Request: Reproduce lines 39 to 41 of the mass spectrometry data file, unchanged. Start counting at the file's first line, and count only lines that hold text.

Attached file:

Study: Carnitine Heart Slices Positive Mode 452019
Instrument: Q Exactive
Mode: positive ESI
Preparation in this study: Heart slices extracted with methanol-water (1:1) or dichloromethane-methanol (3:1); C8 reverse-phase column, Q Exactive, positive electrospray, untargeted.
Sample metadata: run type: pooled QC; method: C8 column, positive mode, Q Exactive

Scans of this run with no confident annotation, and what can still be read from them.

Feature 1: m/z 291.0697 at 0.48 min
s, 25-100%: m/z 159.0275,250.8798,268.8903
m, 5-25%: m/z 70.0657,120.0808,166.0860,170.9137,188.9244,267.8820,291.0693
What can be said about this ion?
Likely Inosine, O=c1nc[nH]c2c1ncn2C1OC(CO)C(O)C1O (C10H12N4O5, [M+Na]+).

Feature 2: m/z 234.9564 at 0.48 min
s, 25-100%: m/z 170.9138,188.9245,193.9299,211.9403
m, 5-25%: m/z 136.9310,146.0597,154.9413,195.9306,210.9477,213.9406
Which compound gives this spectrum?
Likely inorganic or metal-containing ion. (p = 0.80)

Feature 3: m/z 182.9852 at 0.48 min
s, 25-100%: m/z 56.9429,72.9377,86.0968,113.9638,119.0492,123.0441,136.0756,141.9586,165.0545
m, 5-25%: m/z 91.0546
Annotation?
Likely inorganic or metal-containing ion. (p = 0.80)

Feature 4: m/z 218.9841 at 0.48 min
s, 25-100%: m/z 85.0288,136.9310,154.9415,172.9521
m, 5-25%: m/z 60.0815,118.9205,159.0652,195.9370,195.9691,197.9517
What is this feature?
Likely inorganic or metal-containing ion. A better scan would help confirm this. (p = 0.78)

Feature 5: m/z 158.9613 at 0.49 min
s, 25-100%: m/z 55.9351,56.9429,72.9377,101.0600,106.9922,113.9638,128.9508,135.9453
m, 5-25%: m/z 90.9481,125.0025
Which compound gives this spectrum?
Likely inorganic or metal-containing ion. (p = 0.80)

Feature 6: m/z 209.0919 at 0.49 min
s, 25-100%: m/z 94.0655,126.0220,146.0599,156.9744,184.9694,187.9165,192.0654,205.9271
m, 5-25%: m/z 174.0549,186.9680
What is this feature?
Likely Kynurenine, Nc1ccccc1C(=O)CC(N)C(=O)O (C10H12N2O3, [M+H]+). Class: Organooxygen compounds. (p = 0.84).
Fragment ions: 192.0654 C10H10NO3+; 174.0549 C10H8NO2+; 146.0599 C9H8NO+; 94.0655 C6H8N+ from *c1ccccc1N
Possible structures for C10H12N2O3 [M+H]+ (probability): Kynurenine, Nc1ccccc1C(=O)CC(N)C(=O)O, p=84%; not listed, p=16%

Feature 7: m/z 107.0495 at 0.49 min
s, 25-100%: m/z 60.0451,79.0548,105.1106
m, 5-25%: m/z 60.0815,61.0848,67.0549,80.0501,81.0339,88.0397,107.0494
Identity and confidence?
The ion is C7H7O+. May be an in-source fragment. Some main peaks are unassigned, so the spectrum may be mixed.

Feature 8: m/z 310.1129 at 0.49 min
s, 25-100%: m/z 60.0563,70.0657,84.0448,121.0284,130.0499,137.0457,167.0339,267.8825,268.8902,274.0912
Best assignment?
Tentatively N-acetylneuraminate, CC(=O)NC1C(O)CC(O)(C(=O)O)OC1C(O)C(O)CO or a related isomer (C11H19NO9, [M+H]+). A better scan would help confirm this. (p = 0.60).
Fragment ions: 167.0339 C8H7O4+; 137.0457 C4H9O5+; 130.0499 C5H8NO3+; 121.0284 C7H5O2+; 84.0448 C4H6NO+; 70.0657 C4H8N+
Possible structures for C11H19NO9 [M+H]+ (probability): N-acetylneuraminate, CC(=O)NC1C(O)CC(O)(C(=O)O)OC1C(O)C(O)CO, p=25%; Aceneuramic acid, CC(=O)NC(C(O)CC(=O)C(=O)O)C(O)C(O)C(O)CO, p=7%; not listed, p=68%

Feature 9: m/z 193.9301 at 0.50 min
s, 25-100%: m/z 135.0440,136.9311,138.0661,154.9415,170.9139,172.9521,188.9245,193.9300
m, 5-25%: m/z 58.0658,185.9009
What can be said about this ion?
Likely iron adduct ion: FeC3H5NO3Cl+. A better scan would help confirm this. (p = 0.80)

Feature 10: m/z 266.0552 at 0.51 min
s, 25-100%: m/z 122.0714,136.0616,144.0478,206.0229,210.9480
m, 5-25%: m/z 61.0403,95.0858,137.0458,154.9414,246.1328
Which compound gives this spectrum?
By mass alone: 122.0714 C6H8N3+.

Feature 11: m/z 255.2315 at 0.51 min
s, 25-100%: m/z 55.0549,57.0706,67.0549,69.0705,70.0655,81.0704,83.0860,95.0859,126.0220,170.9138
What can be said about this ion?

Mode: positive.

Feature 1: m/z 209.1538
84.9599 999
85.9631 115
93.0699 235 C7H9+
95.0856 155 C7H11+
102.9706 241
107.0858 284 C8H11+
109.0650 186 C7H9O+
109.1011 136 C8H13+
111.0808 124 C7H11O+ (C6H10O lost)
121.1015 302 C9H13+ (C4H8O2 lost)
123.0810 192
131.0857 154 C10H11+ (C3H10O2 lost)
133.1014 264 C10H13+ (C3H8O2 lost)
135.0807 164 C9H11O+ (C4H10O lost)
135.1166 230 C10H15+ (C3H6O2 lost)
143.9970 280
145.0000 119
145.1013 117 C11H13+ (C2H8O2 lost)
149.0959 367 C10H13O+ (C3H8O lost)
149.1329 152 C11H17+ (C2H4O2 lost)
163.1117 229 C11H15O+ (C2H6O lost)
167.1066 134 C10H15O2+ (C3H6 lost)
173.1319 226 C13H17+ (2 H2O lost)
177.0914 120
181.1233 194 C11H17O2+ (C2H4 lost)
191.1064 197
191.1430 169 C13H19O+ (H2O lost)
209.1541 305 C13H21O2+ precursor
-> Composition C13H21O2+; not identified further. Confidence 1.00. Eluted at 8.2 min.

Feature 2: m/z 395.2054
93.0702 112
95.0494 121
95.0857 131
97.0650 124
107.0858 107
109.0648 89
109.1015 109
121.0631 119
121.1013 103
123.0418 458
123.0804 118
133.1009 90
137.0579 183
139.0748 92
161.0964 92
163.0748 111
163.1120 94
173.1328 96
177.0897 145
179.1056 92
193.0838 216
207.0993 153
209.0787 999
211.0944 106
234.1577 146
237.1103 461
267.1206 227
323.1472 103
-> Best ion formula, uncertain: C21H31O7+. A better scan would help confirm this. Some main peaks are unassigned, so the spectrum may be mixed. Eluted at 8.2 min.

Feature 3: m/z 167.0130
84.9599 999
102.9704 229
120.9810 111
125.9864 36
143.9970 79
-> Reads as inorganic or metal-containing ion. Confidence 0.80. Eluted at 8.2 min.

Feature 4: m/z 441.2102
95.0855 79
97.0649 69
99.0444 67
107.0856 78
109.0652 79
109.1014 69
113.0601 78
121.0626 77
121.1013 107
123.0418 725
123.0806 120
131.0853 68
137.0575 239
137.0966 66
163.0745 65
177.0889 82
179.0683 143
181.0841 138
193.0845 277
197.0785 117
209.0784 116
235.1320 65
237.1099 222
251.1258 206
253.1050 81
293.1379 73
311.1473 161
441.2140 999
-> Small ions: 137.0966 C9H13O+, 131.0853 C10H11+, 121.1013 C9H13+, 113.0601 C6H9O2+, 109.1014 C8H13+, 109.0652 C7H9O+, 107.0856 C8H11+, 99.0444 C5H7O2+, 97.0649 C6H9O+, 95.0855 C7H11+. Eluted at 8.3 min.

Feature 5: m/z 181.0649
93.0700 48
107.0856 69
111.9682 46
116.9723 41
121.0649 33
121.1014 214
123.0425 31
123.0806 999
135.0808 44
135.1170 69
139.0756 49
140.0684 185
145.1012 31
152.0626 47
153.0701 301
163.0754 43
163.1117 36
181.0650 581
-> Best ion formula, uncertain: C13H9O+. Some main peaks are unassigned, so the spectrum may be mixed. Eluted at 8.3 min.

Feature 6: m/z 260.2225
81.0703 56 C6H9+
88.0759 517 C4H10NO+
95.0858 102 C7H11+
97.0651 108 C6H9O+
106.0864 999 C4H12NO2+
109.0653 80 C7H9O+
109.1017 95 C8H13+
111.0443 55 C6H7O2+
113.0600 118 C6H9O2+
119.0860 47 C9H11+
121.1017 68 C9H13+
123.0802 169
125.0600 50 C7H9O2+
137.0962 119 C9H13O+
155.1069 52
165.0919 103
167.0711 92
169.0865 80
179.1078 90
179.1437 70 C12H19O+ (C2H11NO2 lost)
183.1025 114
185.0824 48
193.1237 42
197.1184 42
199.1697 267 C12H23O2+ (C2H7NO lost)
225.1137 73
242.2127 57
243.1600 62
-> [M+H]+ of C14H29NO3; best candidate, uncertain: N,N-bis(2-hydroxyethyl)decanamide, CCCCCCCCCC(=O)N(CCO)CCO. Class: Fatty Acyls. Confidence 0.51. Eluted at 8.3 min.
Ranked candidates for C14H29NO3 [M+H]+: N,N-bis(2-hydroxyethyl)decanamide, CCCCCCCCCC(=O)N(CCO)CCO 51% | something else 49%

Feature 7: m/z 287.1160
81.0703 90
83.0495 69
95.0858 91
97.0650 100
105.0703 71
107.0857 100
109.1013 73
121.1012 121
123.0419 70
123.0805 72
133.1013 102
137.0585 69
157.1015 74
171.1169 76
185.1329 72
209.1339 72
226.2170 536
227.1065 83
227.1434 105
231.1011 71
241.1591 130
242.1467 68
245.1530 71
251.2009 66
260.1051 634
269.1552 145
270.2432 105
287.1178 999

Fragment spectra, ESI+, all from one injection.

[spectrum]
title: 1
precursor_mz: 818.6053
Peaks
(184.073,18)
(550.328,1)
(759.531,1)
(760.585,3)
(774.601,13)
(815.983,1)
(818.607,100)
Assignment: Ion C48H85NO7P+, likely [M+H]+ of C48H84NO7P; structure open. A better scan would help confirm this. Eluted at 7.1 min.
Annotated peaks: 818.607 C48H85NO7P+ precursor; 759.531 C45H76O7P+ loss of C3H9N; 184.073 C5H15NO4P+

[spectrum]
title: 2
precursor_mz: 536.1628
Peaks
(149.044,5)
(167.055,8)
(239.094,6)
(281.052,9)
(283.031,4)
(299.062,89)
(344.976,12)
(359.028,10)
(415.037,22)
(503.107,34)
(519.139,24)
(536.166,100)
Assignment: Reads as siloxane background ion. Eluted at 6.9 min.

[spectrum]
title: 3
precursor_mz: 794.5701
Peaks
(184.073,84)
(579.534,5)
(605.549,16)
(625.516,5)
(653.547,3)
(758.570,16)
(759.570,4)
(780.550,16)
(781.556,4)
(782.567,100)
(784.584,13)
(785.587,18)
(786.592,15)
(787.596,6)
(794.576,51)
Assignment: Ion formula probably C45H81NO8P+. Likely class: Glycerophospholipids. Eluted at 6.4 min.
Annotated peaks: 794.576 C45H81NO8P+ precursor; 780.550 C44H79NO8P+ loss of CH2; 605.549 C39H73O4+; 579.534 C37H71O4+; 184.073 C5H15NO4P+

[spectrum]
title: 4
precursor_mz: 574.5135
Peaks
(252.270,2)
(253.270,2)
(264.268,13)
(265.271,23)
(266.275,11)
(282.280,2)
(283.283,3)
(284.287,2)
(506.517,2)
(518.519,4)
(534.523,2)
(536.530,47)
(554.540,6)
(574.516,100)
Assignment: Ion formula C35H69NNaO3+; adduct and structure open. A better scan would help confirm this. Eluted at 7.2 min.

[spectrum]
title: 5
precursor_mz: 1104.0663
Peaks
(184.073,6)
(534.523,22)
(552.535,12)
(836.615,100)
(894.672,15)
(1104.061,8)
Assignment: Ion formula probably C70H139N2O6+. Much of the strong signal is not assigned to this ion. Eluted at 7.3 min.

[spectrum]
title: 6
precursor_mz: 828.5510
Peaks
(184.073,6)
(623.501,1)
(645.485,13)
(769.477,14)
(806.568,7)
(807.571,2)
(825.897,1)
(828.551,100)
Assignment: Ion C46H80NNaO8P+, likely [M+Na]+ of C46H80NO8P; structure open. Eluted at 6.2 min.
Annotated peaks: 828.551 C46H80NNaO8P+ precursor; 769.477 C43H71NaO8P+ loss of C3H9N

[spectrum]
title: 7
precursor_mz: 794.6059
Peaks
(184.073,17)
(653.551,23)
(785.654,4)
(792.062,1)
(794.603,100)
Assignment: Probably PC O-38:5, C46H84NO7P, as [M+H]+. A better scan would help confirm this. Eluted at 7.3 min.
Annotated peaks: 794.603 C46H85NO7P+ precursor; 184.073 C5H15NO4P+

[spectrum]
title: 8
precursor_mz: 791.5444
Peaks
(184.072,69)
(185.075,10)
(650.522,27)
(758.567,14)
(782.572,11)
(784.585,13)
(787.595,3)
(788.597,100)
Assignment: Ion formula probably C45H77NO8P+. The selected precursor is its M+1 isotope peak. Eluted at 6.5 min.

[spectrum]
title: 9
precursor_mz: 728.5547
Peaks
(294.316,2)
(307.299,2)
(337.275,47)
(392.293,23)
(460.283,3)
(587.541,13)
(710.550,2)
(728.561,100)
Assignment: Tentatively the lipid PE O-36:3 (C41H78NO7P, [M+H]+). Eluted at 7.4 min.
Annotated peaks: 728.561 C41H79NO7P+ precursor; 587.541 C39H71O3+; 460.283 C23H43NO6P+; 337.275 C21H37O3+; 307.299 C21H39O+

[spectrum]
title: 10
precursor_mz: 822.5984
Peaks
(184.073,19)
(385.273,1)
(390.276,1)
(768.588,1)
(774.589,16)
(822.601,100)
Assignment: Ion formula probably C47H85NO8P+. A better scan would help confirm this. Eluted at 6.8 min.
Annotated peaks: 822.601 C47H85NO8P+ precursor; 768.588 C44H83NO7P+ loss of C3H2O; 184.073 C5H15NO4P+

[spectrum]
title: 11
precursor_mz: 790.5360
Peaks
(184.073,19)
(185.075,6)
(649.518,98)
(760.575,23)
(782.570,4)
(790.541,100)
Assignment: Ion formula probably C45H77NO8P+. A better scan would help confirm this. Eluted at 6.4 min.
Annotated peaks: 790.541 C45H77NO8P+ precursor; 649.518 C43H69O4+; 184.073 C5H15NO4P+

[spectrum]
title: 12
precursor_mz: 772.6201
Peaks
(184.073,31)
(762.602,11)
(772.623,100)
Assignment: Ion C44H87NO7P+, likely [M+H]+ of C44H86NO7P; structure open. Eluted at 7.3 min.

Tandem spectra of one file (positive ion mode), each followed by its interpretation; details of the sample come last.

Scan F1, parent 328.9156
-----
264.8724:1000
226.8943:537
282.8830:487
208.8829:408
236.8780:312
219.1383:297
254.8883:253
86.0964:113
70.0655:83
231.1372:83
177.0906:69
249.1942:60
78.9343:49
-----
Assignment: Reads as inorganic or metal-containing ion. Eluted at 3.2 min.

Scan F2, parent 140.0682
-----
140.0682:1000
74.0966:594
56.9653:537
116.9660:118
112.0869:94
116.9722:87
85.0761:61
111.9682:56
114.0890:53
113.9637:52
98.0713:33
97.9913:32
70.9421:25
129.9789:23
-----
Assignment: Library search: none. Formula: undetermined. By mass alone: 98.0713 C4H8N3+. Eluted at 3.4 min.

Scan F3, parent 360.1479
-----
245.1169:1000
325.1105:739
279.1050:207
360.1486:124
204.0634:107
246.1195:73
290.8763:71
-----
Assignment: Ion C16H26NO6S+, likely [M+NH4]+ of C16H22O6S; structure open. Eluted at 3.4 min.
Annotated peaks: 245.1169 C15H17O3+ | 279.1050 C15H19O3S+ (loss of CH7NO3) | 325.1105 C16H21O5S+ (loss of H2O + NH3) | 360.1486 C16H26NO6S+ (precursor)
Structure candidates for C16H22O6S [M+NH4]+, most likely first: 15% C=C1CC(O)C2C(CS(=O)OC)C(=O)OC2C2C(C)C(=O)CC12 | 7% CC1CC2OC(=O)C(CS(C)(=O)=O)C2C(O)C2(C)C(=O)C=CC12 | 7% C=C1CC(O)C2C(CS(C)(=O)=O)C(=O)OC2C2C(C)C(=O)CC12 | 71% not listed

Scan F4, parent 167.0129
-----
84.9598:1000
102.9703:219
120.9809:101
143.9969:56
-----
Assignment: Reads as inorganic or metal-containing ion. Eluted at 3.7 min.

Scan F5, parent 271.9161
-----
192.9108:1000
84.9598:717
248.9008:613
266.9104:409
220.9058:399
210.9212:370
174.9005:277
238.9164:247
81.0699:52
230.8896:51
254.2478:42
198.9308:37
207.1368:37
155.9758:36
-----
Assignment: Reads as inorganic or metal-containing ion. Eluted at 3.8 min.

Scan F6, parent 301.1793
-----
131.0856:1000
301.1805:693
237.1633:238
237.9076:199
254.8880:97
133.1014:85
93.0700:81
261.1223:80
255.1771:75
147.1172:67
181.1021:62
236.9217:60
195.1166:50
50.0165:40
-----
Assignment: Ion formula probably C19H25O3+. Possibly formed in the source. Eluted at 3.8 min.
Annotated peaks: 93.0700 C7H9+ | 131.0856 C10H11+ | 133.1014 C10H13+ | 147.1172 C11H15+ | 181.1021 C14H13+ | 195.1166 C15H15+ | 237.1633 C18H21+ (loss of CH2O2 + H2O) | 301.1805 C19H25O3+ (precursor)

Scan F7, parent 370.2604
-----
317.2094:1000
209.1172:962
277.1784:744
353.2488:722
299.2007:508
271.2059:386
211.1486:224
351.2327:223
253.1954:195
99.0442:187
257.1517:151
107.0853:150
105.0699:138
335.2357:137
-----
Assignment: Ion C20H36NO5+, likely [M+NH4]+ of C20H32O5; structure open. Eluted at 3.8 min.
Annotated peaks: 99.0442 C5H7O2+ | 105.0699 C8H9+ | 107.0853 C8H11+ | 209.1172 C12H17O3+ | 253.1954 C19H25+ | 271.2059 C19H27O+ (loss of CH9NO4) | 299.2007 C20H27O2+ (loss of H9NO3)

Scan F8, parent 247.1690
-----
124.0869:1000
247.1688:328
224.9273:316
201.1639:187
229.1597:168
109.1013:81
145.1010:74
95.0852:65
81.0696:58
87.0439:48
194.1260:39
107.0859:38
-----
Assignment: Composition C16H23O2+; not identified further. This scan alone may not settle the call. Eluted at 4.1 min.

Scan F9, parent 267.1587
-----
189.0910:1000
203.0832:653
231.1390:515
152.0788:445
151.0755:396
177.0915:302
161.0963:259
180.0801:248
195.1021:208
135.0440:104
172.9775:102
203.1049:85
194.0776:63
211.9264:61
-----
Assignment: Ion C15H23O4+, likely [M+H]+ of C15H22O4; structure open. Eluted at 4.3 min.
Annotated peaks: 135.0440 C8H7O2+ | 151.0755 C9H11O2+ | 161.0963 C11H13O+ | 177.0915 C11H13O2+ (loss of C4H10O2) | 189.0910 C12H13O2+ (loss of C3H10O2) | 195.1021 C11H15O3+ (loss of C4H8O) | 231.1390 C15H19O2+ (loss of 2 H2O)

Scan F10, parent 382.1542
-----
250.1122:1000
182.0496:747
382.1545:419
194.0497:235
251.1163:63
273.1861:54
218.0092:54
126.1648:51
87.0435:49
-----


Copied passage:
Feature 7: m/z 107.0495 at 0.49 min
s, 25-100%: m/z 60.0451,79.0548,105.1106
m, 5-25%: m/z 60.0815,61.0848,67.0549,80.0501,81.0339,88.0397,107.0494